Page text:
Sir Keir Starmer sidesteps questions over probe into Labour’s hiring of Sue Gray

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  • May 1, 2023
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abour leader Sir Keir Starmer has refused to be drawn on questions about Sue Gray following speculation the party could have to wait a year for the former senior civil servant to start as his chief of staff.

Sir Keir said there is a “process in place” when asked about reports that it could be recommended that there be a 12-month gap between Ms Gray’s resignation from the Cabinet Office and starting her employment with the Labour Party.

He was also asked about suggestions that Ms Gray, who led a Government investigation into allegations of parties being held in Downing Street during the coronavirus lockdown, could be found to have breached the Civil Service Code with her switch.

Sir Keir, asked about the Sunday newspaper report by broadcasters during a local election campaign visit to Blackpool, said: “Sue Gray has a formidable reputation and there is obviously a process that is being gone through.”

However, he switched the conversation on to the cost-of-living crisis, which he said was the main topic on voters’ minds ahead of Thursday’s council elections in England.

The Commons order paper indicates that on Tuesday a written statement will be made offering an “update into the circumstances leading to the resignation of a senior civil servant”.

It follows a report in the Mail On Sunday that a Cabinet Office investigation into Ms Gray’s departure from her position as second permanent secretary in the Cabinet Office could conclude that the former pub landlady’s talks with Labour breached the Civil Service Code.

Separately, The Times reported that it had been told by Whitehall sources that Cabinet Secretary Simon Case had been “instrumental” in recommending that Ms Gray should be barred from taking the senior Labour role until March.

The anti-corruption watchdog, the Advisory Committee on Business Appointments (Acoba), is currently reviewing the terms of Ms Gray’s departure and new job offer.

It can set recommendations for when senior people leave government, including calling for a cooling-off period to avoid any conflict of interest.

The Civil Service Code stipulates that officials of Ms Gray’s seniority must wait a minimum of three months before taking up outside employment but Acoba could recommend that it is a longer wait.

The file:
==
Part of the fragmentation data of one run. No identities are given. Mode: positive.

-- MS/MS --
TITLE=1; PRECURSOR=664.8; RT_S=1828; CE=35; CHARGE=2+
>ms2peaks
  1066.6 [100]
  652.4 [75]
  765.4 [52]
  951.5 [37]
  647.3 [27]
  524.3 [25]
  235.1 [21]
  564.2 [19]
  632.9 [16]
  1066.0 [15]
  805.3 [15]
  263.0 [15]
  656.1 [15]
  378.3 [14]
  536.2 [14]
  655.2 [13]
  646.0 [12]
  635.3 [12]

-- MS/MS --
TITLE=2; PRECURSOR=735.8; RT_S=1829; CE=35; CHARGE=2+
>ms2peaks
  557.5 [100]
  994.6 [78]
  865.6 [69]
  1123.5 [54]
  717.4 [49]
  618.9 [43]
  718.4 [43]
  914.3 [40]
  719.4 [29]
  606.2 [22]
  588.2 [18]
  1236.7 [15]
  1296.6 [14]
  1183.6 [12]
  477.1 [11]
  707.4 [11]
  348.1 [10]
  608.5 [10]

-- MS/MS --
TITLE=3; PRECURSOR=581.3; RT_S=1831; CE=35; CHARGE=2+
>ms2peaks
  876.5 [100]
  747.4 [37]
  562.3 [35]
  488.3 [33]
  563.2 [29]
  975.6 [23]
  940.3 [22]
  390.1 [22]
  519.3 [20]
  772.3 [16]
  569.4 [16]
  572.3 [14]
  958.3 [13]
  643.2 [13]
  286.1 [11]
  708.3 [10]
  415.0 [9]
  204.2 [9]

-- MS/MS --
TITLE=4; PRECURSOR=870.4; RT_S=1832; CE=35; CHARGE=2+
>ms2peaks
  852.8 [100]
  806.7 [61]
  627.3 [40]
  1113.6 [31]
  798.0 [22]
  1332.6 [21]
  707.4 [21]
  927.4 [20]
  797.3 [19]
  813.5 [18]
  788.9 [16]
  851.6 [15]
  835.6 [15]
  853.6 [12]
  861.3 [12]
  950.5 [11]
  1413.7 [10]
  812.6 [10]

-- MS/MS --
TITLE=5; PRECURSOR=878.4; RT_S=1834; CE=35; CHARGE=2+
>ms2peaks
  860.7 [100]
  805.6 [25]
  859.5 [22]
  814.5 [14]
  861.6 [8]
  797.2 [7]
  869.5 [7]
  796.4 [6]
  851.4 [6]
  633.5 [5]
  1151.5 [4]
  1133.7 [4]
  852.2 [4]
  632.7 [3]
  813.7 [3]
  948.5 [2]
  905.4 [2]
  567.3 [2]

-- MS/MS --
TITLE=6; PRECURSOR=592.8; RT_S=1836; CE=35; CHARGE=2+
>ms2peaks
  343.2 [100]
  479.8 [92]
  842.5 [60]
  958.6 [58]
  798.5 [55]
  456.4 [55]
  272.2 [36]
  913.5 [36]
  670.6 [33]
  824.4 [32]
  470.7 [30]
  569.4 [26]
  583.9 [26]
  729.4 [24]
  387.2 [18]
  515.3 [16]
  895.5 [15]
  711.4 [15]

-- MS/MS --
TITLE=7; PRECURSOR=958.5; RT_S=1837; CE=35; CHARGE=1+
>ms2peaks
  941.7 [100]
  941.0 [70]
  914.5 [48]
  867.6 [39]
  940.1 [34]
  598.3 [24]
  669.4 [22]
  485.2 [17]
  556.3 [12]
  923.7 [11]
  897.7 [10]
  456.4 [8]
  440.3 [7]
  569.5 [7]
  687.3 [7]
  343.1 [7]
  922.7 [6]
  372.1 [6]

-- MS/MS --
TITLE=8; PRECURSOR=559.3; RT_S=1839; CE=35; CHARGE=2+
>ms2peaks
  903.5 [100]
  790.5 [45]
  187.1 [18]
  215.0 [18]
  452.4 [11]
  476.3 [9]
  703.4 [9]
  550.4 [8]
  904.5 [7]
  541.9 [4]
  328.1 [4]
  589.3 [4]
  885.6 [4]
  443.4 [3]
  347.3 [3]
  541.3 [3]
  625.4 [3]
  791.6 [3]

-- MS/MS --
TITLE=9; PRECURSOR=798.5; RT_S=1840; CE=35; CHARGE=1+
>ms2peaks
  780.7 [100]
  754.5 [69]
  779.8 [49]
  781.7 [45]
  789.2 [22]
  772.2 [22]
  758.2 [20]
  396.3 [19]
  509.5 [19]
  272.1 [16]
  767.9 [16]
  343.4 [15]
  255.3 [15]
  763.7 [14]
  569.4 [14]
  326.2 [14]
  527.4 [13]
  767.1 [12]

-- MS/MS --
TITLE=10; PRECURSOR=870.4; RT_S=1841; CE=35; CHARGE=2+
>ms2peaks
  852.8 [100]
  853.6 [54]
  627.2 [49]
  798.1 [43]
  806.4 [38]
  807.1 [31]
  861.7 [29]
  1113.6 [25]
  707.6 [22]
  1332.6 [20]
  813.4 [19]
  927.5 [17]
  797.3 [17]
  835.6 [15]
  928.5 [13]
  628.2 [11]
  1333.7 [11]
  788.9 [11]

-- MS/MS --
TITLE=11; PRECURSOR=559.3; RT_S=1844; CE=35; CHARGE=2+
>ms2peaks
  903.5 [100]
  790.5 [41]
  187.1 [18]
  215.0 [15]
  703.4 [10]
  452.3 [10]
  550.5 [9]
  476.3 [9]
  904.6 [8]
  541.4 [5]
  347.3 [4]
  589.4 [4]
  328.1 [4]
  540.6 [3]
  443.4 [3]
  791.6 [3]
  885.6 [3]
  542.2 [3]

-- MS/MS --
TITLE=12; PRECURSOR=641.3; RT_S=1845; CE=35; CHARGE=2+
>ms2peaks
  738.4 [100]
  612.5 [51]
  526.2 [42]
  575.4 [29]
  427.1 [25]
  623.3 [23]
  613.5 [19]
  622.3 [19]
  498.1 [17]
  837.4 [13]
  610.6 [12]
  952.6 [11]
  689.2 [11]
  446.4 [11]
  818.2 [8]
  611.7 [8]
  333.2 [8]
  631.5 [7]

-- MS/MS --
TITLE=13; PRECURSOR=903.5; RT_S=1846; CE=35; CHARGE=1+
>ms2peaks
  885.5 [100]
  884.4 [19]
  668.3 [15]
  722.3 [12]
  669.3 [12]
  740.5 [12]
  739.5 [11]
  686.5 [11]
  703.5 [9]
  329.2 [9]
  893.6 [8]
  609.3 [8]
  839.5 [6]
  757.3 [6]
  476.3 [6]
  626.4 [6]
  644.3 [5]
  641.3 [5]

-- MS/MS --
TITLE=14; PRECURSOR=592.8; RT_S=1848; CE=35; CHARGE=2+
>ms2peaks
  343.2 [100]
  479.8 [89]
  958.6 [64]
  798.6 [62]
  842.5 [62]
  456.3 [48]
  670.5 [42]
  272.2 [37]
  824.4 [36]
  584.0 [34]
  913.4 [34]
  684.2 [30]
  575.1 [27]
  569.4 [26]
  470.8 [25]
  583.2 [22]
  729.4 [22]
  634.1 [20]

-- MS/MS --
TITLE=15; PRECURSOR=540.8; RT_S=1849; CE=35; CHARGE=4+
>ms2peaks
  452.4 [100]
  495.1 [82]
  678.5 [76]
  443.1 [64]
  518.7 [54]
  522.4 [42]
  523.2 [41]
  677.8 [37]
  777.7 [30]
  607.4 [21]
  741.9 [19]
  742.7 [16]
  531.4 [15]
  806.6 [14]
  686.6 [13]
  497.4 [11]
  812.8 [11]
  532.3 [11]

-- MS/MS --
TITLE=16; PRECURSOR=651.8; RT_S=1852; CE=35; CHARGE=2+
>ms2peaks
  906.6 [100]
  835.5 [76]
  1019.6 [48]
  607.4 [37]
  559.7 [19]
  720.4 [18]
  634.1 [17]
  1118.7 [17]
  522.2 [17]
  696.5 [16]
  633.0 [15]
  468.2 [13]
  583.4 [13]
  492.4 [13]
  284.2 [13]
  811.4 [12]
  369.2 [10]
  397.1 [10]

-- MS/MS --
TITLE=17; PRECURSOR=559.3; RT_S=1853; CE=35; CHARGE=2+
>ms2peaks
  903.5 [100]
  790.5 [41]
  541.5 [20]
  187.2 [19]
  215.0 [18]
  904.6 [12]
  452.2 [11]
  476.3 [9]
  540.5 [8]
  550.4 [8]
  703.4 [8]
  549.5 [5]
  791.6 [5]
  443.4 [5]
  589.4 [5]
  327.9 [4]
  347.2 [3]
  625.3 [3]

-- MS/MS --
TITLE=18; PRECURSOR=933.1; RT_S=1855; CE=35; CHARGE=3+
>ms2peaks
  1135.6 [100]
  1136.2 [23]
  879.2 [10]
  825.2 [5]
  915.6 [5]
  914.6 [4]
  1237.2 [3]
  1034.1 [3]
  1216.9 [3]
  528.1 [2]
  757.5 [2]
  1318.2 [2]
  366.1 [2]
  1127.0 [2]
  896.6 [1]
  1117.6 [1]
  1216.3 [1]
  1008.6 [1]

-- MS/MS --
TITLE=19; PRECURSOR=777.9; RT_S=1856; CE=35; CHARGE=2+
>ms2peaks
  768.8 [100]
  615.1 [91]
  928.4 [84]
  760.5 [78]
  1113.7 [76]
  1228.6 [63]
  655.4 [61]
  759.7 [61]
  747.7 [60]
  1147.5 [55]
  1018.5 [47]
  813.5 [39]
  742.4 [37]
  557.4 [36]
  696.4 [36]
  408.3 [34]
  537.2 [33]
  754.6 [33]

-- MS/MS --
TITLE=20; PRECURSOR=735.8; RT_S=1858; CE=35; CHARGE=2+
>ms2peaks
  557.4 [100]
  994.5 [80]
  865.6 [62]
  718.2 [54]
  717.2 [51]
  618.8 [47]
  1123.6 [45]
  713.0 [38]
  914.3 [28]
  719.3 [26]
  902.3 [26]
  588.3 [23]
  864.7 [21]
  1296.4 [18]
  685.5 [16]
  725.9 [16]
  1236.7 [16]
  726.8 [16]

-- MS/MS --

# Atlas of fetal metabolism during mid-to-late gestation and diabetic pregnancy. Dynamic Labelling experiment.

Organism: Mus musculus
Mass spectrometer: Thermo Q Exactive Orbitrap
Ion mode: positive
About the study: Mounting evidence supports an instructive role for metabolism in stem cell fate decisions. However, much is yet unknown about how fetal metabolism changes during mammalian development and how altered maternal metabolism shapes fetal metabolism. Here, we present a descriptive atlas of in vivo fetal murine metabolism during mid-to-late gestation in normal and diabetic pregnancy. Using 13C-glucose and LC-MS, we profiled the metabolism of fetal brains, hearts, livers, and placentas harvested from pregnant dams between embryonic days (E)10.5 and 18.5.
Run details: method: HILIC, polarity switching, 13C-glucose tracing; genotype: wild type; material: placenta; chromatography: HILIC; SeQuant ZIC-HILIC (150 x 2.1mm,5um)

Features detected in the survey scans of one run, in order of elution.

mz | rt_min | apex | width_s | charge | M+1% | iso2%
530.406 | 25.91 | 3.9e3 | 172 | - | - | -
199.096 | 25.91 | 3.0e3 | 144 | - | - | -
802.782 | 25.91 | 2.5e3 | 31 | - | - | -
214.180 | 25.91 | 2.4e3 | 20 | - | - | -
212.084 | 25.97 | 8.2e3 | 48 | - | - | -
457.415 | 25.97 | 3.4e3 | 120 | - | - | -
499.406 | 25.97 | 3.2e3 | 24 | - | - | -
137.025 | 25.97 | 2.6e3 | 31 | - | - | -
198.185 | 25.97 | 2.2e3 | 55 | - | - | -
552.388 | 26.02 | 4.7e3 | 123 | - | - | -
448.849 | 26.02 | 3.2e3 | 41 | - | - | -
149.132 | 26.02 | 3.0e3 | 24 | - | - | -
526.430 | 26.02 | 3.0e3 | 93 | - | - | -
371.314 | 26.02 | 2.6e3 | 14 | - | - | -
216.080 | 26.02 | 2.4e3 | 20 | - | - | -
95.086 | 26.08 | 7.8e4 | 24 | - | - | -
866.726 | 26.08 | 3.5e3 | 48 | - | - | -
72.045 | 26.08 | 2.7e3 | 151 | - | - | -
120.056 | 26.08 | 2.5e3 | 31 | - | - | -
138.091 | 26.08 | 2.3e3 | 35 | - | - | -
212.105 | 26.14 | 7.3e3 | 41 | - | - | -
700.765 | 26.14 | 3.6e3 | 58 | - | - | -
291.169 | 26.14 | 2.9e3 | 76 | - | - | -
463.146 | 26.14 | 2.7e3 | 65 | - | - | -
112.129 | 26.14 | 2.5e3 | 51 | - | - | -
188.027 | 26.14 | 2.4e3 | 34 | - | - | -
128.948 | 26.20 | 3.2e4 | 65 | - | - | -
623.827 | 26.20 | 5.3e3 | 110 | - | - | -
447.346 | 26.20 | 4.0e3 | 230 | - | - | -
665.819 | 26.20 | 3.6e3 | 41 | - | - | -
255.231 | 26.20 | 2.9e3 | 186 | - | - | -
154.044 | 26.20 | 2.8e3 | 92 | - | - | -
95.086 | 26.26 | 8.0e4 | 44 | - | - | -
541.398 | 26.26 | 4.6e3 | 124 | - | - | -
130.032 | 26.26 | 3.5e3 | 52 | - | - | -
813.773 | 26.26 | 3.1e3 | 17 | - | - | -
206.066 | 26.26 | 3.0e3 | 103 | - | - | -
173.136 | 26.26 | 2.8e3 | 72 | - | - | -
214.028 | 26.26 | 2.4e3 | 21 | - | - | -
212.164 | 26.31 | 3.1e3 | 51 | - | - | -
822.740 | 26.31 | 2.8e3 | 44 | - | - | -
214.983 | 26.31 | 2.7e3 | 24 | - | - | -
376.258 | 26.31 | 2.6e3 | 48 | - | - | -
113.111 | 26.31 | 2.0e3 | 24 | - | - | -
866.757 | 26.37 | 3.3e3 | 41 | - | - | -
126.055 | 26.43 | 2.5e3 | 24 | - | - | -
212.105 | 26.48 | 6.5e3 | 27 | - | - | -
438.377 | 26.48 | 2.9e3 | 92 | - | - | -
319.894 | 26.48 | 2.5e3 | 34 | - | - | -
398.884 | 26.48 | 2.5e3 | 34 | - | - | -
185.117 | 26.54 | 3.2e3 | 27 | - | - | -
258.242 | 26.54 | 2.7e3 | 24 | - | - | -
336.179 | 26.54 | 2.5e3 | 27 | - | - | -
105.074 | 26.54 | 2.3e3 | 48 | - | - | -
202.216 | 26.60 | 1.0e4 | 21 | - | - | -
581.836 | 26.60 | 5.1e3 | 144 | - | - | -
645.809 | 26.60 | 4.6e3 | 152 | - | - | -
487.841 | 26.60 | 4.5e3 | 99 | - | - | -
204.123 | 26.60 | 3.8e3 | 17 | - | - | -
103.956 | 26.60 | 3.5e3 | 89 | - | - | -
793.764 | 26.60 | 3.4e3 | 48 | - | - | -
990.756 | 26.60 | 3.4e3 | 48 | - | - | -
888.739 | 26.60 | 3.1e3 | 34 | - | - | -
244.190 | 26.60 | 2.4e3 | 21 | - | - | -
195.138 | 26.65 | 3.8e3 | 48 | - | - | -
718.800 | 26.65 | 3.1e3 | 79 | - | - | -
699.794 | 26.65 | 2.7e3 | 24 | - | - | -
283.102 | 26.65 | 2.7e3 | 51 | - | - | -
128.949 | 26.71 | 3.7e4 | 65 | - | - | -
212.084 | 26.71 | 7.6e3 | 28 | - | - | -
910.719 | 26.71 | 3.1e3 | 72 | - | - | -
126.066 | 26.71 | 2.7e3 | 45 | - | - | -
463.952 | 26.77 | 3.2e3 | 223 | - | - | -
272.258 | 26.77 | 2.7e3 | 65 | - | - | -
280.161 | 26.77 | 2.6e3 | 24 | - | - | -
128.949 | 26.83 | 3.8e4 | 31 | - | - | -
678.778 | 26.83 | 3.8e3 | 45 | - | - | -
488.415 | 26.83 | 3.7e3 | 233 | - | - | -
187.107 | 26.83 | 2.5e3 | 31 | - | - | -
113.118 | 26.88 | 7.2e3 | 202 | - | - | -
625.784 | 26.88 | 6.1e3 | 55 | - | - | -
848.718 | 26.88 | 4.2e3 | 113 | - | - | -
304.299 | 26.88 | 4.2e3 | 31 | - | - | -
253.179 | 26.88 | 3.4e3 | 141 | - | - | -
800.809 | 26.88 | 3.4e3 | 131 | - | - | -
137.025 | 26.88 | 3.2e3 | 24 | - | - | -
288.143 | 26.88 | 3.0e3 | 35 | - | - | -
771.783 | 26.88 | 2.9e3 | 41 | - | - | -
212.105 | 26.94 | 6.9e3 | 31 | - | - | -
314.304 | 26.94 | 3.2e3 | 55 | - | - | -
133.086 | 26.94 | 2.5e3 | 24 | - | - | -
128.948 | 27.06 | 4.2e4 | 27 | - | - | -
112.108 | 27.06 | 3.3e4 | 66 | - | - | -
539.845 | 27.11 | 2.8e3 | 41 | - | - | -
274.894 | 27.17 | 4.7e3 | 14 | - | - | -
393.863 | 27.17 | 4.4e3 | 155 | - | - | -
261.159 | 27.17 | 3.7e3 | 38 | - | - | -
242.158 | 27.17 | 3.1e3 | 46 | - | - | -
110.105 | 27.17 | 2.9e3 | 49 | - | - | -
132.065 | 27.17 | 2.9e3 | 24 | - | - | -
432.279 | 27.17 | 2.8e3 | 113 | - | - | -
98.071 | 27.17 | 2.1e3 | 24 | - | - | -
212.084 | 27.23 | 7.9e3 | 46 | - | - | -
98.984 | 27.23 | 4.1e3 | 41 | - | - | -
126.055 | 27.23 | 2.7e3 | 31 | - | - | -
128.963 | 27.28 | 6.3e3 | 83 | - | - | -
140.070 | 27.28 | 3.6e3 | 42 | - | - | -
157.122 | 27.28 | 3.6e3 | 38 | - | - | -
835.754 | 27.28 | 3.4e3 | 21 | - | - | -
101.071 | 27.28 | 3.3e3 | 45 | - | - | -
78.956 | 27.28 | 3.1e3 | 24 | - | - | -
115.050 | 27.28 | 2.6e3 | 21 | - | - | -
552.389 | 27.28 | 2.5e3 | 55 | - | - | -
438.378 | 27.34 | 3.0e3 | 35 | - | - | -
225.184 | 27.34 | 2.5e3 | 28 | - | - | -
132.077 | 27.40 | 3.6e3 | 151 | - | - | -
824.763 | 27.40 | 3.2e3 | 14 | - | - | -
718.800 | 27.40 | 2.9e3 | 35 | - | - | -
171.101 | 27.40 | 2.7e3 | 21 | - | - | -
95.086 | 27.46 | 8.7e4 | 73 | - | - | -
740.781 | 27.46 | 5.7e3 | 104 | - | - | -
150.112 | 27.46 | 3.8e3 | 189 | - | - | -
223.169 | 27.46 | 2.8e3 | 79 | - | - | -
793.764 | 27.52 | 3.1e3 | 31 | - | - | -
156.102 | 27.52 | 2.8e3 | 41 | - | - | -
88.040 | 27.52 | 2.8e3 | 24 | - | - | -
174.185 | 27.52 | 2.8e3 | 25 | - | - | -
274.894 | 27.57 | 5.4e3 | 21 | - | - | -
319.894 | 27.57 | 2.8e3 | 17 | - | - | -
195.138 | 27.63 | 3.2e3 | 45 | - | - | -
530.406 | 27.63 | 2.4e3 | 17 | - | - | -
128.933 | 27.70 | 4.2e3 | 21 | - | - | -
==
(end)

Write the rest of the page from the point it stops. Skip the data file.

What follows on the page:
Acoba does not have the power to block an appointment, with Prime Minister Rishi Sunak to make the final decision over the rules.

Labour has pledged to abide by any Acoba recommendation in relation to the hiring of Ms Gray.

Senior party figures have regularly looked to sidestep the question of when conversations with Ms Gray and Sir Keir started about the possibility of her taking a top job in the Opposition leader’s office.

Sir Keir announced in March that Ms Gray had accepted the role as his chief of staff in a move which is said to be focused on planning for Labour’s transition into power if the party wins the next general election.

The party is currently riding high in the opinion polls against Mr Sunak’s Conservative Party, with recent surveys putting Sir Keir’s outfit almost 20 points in front.

Ms Gray’s decision to take the Labour job angered Boris Johnson and his Tory allies following her investigation into partygate, with claims being made that her jump called into question the neutrality of the Civil Service.

Speaking at the time that her exit from government was confirmed, former business secretary Jacob Rees-Mogg said it was “hard not to feel that she has been rewarded and offered a plum job for effectively destroying a prime minister and creating a coup”.

I think a substantial period is reasonable, mainly as an act of reassurance… to reassure current ministers that their senior civil servants aren’t going to just be here today, gone tomorrow

Peter Riddell, a former commissioner for public appointments, said a cooling-off period until at least the new year could help satisfy ministerial concerns about officials being poached by those outside government.

The former journalist told Times Radio: “I think a substantial period is reasonable, mainly as an act of reassurance… to reassure current ministers that their senior civil servants aren’t going to just be here today, gone tomorrow.

“I think a period possibly lasting to the end of the year would be reasonable in that stage. It may well be longer than that, because there is a lot of strong feeling, not least among civil servants and ministers.”